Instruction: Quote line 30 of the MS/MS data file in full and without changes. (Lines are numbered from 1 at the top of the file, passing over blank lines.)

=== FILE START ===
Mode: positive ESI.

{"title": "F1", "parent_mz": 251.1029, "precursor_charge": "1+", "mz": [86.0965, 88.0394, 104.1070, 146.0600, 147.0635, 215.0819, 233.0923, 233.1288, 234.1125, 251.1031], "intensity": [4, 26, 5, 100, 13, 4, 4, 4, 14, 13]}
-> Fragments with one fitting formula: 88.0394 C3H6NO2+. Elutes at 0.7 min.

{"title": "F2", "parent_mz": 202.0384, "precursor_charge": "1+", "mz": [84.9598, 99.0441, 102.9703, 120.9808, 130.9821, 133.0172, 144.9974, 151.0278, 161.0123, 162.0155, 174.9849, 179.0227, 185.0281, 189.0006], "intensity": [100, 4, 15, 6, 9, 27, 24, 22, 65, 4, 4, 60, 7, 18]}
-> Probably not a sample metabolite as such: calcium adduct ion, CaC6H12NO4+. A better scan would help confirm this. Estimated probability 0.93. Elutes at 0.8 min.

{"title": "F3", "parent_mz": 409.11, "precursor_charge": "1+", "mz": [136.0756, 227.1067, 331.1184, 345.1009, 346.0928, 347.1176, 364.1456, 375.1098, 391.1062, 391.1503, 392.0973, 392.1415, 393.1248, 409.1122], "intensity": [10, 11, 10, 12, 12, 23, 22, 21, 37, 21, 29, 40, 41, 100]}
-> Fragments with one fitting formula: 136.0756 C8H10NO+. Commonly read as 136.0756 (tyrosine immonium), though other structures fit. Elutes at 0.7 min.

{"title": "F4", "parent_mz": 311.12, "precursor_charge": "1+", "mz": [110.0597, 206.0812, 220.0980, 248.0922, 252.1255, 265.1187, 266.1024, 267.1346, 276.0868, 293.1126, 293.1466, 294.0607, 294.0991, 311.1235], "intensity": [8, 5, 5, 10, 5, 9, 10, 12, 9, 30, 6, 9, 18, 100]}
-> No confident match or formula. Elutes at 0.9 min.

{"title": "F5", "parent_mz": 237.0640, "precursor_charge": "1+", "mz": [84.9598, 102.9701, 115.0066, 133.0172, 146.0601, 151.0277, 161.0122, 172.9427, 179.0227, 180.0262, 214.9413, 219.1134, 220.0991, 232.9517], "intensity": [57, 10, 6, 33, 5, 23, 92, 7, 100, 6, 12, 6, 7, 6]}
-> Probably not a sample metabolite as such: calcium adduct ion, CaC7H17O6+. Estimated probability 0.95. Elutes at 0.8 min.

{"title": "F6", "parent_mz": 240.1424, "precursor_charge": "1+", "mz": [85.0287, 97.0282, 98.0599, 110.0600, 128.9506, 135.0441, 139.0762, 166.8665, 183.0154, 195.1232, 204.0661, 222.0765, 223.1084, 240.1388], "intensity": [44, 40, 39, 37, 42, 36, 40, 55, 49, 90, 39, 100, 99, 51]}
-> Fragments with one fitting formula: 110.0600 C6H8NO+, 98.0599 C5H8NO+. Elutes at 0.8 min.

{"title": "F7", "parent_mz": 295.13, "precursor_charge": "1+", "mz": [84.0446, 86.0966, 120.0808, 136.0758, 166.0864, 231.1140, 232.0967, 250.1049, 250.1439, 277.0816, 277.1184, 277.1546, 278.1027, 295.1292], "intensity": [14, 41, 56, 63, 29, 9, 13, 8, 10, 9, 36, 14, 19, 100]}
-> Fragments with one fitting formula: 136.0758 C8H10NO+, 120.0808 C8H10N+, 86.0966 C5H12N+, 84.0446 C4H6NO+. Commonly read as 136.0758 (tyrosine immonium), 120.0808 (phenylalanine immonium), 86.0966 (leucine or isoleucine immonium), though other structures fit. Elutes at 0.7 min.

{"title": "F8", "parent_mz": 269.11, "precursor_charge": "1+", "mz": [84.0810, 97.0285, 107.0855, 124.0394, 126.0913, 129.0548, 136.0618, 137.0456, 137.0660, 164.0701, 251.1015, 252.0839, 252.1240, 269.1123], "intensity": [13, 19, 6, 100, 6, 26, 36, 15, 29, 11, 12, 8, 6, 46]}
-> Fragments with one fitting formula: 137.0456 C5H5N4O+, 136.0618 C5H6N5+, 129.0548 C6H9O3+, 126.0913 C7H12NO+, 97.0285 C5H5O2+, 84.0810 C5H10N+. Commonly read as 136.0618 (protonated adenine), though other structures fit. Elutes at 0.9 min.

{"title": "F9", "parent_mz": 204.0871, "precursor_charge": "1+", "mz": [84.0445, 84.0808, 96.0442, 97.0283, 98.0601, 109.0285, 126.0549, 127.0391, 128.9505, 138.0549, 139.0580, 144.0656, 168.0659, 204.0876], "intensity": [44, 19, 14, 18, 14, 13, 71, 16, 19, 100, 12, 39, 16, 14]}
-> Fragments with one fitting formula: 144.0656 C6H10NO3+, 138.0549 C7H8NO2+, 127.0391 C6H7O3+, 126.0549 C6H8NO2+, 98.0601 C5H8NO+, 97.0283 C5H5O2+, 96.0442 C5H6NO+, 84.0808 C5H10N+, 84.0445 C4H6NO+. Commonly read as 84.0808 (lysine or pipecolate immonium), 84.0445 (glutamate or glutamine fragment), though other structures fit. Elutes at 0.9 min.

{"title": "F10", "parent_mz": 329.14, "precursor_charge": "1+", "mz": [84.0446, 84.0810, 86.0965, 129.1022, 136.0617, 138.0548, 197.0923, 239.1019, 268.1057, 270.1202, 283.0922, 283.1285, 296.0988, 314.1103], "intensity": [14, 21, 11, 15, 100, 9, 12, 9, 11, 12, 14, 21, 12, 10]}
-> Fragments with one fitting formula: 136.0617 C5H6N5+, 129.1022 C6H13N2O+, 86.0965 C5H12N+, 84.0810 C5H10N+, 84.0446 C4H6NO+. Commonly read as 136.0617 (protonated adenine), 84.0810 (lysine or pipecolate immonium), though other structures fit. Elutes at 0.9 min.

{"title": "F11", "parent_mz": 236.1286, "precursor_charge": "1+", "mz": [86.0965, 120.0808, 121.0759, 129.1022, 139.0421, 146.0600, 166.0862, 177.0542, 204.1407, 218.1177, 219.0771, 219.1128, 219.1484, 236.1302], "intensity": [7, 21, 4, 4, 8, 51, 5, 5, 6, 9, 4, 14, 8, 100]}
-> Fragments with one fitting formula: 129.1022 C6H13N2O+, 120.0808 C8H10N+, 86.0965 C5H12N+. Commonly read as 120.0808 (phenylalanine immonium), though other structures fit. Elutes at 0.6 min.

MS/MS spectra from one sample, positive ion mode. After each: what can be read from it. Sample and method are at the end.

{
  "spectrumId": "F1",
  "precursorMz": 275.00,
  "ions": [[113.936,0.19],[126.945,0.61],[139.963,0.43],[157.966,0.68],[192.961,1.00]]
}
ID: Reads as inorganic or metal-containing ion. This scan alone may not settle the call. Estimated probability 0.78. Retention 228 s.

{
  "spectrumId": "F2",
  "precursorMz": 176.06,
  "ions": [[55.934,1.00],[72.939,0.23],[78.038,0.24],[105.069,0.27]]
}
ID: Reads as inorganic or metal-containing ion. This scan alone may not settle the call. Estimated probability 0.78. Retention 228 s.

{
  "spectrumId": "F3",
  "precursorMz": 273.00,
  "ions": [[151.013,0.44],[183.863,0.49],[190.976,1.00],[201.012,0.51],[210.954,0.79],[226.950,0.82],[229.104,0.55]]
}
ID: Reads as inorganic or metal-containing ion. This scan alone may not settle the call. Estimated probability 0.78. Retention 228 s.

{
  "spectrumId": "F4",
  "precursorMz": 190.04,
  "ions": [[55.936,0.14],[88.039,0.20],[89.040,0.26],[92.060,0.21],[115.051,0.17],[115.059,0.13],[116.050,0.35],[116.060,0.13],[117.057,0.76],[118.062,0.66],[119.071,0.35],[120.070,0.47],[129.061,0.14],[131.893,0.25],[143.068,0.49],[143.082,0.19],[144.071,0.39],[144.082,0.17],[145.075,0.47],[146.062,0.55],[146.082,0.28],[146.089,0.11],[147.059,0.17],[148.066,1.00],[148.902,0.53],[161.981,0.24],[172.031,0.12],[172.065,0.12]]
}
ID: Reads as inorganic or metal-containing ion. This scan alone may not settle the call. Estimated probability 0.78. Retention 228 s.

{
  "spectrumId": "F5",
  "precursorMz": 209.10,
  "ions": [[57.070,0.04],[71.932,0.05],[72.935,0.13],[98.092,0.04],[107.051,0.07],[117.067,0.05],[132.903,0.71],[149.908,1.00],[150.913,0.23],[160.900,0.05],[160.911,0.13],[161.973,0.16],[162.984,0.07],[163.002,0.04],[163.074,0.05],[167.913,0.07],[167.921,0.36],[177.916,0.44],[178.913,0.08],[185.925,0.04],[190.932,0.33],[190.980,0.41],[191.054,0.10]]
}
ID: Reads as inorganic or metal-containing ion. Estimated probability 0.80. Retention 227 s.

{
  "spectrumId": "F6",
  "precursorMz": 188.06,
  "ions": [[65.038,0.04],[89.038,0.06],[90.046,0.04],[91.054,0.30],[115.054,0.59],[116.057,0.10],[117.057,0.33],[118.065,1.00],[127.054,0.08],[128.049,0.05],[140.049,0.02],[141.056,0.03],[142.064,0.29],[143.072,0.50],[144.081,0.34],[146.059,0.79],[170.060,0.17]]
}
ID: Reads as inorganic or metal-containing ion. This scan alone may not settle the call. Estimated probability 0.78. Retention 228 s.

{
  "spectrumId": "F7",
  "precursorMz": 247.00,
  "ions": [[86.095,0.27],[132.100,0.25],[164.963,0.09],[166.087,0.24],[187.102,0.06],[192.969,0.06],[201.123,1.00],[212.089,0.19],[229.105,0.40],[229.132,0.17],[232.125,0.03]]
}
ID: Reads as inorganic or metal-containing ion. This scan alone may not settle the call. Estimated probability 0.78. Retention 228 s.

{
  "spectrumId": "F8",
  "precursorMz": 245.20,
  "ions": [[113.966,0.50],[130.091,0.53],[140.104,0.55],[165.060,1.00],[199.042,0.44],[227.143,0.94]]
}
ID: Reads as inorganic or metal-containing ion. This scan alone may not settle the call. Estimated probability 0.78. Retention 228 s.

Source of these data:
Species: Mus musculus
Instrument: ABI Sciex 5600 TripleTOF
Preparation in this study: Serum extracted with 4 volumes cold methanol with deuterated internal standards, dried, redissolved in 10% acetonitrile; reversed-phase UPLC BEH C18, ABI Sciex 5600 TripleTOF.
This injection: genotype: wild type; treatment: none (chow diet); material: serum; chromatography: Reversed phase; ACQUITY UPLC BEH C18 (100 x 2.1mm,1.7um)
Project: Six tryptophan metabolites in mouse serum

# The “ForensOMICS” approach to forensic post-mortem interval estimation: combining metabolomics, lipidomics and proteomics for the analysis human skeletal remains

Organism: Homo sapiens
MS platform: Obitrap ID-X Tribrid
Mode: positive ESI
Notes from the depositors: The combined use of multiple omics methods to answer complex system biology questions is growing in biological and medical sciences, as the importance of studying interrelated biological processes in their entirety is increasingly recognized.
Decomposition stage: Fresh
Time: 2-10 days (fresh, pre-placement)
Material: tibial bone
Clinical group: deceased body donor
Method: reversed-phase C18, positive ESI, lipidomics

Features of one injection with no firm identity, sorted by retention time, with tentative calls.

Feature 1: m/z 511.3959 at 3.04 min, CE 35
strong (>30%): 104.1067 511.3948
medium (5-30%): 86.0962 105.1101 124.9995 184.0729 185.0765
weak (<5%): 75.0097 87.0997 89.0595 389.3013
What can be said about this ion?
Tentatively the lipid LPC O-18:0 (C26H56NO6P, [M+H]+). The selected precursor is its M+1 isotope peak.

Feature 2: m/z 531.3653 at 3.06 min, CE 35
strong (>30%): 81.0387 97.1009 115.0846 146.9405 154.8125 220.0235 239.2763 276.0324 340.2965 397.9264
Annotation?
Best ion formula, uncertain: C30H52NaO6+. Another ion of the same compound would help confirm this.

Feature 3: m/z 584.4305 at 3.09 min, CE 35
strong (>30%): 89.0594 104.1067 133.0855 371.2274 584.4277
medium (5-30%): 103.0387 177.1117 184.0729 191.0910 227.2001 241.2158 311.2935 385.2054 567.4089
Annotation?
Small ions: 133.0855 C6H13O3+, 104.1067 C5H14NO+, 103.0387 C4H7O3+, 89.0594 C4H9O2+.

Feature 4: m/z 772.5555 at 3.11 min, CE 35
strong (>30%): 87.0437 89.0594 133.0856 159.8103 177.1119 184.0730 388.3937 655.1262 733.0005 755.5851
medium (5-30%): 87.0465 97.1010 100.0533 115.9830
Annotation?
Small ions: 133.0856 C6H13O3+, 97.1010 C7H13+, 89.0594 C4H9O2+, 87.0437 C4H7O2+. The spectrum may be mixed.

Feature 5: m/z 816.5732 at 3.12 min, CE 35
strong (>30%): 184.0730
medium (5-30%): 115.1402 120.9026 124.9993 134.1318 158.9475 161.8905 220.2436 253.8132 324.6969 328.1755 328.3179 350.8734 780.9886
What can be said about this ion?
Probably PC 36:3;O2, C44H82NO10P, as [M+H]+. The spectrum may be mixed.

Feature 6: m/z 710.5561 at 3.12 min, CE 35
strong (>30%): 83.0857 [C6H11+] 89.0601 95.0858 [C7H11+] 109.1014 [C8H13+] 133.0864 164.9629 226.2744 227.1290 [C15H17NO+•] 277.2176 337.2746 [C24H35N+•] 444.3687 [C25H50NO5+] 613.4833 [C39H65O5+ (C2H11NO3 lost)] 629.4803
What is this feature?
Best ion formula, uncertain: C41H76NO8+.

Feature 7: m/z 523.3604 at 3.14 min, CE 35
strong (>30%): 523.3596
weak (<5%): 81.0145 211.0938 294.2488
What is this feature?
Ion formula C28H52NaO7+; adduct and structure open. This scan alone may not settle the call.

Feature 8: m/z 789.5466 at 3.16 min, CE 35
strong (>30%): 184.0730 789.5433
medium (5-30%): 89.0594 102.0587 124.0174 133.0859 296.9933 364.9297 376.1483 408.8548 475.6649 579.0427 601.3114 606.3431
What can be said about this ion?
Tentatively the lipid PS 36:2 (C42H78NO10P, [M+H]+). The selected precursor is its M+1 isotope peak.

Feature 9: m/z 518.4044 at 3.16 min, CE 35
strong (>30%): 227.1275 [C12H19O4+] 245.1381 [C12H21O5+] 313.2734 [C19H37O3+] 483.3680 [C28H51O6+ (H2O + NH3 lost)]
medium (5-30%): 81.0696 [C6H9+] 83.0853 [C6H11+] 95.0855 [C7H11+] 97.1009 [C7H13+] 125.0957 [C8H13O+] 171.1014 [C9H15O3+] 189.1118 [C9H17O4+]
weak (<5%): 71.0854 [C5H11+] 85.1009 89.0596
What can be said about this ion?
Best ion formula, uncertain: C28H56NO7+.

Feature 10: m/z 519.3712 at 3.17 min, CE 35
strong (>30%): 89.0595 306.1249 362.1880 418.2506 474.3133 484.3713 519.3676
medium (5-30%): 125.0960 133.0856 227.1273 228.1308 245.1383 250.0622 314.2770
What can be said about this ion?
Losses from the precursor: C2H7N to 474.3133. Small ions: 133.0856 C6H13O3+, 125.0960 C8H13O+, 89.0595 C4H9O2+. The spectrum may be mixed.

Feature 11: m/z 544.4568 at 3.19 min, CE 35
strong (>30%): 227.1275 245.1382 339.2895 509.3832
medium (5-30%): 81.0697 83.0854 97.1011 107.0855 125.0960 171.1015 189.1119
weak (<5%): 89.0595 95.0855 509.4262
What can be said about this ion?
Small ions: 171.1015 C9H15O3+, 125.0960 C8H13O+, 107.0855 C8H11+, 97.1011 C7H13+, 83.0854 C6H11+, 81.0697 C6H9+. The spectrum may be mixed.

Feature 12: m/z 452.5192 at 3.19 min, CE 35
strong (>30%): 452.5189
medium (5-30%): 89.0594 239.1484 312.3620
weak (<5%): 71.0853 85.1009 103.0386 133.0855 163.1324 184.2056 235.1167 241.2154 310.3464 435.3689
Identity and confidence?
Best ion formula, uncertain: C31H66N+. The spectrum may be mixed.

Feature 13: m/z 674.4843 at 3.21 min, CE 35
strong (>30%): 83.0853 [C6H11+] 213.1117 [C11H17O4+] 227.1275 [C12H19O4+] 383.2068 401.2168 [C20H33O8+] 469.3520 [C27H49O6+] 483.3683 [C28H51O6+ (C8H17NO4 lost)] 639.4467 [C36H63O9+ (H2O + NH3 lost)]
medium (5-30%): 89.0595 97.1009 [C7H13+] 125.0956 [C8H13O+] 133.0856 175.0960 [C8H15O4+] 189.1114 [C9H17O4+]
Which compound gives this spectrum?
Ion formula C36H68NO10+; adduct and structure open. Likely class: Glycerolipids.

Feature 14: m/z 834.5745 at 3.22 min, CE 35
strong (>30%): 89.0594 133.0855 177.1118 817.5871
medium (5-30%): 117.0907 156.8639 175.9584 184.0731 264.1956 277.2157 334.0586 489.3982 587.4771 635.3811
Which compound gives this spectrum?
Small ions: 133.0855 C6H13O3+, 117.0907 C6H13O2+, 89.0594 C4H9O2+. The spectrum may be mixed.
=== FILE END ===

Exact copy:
ID: Reads as inorganic or metal-containing ion. This scan alone may not settle the call. Estimated probability 0.78. Retention 228 s.